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Hatoyama to meet with Japanese governors about accepting military training

GINOWAN, Okinawa — Japanese Prime Minister Yukio Hatoyama, seeking a way to save face after failing to come up with a plan to move Marine air units off Okinawa, will meet with prefectural governors May 27 in Tokyo to ask them to accept the transfer of some U.S. military training from Okinawa bases.

Hatoyama asked for the meeting when he met with Fukuoka Gov. Wataru Aso, chairman of the National Governors’ Association, on Thursday.

Moving some the training is part of a proposal Hatoyama is pushing to modify a 2006 agreement to close Marine Corps Air Station Futenma, located in Ginowan’s urban center, and move the Marine units to a new facility on Camp Schwab, along Okinawa’s rural northeast coast. Aso said he sympathizes with Hatoyama’s proposal.

“I believe it is our responsibility to think about the possibility of accepting some of the military training, since Okinawa has shouldered such a great amount of the burden alone,” Aso said last week, according to a spokesman.

It’s not a new concept. In 1996, all Marine Corps artillery training on Okinawa was moved to bases on the mainland.

Getting the U.S. to agree to Hatoyama’s plan and finding communities willing to host the Marines have been problematic for Hatoyama. During talks Wednesday in Washington, U.S. officials objected to his proposal to move some Marine air units to Tokunoshima, an island 125 miles northeast of Okinawa. The U.S. has maintained that air units need to be close to the ground forces on Okinawa.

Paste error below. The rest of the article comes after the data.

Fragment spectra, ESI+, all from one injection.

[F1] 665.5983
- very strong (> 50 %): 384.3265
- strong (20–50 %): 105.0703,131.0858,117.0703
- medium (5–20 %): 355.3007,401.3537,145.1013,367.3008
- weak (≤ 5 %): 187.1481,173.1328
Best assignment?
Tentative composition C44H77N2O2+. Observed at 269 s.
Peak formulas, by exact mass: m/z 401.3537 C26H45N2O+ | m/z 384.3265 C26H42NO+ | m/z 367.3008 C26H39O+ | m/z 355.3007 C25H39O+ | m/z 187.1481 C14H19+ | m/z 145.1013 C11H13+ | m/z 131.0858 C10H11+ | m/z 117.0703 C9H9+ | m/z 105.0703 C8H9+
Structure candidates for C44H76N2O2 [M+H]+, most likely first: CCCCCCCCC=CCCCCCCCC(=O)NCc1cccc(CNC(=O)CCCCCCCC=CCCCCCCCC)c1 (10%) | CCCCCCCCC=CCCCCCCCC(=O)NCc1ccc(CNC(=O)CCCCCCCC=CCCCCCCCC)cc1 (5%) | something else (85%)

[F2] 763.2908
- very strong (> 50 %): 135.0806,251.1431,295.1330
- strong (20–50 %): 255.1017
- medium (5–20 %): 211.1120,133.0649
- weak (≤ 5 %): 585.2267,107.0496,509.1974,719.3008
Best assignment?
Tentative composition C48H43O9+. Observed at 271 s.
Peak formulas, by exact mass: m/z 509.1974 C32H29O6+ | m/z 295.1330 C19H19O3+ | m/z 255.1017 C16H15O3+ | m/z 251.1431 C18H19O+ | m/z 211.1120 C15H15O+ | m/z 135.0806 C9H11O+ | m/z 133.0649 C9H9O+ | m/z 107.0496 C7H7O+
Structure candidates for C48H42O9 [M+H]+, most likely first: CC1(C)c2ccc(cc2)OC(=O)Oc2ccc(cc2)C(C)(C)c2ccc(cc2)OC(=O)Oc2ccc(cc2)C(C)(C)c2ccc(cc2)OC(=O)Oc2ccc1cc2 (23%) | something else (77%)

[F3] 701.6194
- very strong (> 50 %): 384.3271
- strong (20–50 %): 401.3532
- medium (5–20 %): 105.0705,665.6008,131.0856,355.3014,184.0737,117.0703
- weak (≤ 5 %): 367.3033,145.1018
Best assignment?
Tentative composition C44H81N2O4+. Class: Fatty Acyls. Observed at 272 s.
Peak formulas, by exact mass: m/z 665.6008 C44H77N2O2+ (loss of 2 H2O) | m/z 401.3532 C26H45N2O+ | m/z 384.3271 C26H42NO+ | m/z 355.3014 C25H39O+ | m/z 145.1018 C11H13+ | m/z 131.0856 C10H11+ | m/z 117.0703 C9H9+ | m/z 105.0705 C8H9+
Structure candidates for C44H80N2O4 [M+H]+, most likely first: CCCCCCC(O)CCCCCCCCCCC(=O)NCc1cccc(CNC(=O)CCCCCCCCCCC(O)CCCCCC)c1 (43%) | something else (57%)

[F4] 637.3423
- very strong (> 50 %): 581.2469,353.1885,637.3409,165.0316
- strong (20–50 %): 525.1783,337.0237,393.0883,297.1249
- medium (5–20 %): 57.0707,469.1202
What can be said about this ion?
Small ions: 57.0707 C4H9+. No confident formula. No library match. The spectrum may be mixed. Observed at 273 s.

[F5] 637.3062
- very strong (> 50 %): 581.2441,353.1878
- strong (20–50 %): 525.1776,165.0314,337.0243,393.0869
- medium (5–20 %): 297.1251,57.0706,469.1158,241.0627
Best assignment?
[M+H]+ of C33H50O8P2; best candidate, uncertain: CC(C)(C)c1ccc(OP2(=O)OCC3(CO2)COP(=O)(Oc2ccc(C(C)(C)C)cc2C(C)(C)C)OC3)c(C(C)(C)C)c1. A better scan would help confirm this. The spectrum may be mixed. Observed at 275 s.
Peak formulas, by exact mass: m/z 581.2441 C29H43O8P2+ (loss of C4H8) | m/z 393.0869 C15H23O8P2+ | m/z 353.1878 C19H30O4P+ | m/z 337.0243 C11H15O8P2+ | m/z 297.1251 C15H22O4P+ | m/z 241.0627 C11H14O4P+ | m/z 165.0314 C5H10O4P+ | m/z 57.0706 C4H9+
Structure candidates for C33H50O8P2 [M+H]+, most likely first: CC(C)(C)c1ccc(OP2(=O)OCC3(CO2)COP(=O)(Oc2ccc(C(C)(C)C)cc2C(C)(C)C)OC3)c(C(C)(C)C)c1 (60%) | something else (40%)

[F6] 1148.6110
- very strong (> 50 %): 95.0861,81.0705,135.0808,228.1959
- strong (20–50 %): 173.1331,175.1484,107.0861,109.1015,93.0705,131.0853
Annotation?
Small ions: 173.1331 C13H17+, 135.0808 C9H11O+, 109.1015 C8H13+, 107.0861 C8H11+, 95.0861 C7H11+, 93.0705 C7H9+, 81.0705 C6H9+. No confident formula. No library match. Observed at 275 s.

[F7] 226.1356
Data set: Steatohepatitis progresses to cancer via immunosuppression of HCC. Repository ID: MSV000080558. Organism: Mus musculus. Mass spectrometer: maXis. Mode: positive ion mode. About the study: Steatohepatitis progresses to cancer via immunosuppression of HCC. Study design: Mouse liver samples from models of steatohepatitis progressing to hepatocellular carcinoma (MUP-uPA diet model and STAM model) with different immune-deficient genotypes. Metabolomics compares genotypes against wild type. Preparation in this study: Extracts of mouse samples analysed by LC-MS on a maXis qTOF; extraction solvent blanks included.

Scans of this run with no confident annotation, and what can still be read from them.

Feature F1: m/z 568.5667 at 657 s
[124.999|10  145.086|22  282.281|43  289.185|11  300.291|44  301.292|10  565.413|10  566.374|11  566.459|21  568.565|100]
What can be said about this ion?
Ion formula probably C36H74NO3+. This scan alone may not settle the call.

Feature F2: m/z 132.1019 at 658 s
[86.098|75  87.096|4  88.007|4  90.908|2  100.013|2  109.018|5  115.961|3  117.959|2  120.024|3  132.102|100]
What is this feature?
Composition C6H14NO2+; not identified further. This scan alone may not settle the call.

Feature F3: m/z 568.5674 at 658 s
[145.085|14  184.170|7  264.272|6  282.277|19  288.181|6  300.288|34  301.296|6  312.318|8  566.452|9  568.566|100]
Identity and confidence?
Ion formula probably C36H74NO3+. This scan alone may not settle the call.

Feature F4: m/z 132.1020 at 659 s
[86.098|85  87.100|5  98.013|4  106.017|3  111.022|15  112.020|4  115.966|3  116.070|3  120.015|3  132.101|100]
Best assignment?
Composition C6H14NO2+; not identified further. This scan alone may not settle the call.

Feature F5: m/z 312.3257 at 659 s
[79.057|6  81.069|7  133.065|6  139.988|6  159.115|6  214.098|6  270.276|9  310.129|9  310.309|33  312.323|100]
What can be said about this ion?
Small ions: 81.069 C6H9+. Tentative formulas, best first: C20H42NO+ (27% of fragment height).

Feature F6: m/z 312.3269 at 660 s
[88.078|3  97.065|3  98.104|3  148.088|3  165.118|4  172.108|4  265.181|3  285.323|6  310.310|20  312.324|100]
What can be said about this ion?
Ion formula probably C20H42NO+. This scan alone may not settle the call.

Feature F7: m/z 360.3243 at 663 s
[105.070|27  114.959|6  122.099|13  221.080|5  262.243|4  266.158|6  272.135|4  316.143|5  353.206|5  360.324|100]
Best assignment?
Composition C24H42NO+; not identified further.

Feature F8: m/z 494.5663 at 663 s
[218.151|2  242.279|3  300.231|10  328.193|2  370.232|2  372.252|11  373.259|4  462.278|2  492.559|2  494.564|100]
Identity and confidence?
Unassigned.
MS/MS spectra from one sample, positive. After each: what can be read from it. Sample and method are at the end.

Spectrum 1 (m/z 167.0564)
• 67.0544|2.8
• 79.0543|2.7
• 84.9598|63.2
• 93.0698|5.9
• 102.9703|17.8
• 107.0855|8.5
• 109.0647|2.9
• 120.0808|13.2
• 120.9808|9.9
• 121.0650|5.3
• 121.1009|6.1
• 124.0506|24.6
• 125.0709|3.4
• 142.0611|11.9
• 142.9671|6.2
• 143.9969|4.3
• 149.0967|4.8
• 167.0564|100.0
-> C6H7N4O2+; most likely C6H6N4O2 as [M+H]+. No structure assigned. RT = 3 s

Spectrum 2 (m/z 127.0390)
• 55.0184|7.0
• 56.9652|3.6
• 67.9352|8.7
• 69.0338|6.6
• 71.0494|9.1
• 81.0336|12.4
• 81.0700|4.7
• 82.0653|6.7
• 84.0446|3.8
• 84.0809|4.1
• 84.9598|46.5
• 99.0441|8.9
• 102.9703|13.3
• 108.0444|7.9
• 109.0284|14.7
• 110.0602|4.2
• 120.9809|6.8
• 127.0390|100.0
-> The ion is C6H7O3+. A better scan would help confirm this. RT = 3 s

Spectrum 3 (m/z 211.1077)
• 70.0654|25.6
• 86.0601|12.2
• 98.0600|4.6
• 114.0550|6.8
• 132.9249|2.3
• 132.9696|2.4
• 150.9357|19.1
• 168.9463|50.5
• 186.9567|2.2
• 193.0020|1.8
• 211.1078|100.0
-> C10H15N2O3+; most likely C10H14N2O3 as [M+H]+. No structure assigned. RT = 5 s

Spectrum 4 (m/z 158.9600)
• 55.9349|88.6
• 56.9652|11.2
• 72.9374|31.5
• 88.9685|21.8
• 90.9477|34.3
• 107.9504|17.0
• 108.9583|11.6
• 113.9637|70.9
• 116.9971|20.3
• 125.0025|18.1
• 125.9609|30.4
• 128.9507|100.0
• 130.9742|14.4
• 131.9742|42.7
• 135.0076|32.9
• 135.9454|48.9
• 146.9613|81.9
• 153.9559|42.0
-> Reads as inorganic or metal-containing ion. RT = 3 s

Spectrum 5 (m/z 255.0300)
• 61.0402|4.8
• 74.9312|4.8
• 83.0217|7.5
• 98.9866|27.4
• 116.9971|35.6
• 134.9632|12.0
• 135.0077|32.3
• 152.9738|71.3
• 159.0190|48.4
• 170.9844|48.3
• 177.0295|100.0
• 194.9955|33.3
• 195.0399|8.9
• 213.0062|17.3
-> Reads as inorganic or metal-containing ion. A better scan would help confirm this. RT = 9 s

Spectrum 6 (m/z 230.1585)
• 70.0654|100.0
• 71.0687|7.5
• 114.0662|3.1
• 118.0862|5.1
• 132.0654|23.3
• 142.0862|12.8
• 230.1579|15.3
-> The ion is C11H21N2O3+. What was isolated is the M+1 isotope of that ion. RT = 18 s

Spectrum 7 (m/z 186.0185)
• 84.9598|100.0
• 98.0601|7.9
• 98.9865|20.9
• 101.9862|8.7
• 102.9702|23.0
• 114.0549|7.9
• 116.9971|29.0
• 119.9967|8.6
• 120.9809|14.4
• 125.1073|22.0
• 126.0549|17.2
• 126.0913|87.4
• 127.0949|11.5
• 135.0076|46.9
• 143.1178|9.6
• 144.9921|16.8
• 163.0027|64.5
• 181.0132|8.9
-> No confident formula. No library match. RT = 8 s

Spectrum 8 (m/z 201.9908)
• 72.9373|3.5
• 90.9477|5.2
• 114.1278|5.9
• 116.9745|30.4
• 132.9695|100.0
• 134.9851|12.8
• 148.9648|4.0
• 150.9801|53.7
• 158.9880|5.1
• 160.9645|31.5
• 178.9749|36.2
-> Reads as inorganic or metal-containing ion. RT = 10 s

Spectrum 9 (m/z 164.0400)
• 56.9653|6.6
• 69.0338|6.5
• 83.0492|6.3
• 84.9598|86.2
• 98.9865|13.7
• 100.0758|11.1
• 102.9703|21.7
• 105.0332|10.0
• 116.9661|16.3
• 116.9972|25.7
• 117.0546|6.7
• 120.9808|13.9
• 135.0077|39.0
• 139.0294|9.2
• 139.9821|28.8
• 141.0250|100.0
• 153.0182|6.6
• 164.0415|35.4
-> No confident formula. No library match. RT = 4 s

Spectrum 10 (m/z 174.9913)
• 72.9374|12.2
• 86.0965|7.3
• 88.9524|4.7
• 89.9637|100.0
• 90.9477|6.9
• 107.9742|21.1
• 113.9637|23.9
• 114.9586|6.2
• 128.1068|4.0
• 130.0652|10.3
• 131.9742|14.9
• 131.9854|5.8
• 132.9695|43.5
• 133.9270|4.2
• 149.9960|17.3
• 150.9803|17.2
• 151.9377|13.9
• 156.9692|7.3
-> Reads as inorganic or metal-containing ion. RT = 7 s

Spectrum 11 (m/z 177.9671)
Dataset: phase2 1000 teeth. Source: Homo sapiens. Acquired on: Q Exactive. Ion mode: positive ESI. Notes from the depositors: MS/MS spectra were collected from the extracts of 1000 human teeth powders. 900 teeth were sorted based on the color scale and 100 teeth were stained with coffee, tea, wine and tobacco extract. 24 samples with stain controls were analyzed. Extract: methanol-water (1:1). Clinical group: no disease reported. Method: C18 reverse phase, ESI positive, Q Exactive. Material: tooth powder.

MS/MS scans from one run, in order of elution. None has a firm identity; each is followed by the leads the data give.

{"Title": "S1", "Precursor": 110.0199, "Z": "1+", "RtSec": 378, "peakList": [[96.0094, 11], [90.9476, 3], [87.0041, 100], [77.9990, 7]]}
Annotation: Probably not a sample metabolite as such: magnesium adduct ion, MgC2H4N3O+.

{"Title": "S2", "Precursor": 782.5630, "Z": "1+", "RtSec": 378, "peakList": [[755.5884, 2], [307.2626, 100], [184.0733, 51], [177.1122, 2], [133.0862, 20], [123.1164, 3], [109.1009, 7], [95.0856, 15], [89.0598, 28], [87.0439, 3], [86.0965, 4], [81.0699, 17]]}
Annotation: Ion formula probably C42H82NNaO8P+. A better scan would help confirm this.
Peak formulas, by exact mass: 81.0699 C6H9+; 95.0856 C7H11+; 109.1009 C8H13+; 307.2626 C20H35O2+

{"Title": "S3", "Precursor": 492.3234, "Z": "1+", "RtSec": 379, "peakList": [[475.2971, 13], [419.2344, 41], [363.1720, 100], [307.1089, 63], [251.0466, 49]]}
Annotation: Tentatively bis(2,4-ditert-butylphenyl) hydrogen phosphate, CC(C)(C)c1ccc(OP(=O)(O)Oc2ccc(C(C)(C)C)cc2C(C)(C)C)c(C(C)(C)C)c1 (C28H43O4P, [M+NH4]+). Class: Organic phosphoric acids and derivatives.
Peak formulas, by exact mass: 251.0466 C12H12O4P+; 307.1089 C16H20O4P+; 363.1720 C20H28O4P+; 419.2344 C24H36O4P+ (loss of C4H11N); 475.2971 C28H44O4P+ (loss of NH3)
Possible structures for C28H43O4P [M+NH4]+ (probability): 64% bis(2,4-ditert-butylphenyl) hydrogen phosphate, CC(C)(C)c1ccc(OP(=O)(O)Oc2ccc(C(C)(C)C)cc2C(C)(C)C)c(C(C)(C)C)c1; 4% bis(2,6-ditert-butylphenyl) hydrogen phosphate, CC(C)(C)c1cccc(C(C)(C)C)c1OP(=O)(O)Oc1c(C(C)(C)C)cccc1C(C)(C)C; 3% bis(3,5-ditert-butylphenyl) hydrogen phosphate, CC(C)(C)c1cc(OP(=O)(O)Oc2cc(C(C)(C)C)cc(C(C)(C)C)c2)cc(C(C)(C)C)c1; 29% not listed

It’s a credible argument, Aso said.

“When we consider the deterrence power of the Marine Corps and strategic requirements,” he said, “it is not viable to move the units too far away from the rest of the units, which inevitably brings us back to the original plan.”

Okinawa officials are united in their opposition to any relocation of the Marines on the island. Okinawa Gov. Hirokazu Nakaima on Friday welcomed the chance to meet with other governors on the issue.

“It is significant that the excessive burden of Okinawa is now about to be discussed among governors across the country,” he said during a news conference at his office in Naha.

He said he has yet to see any details of Hatoyama’s plan.

During a news conference Thursday night in Tokyo, Hatoyama dodged questions about his plan and merely said he was pleased to be meeting the governors.

In his weekly e-mail magazine released Friday, Hatoyama said relocating Futenma is not just Okinawa’s problem.

“The issue of the military bases is one which the people of Japan must all think about for the sake of this country’s safety in light of the still unstable situation of the Northeast Asian region,” he wrote. “I would like to seek everyone’s understanding on this and kindle the people’s willingness to share the burden.”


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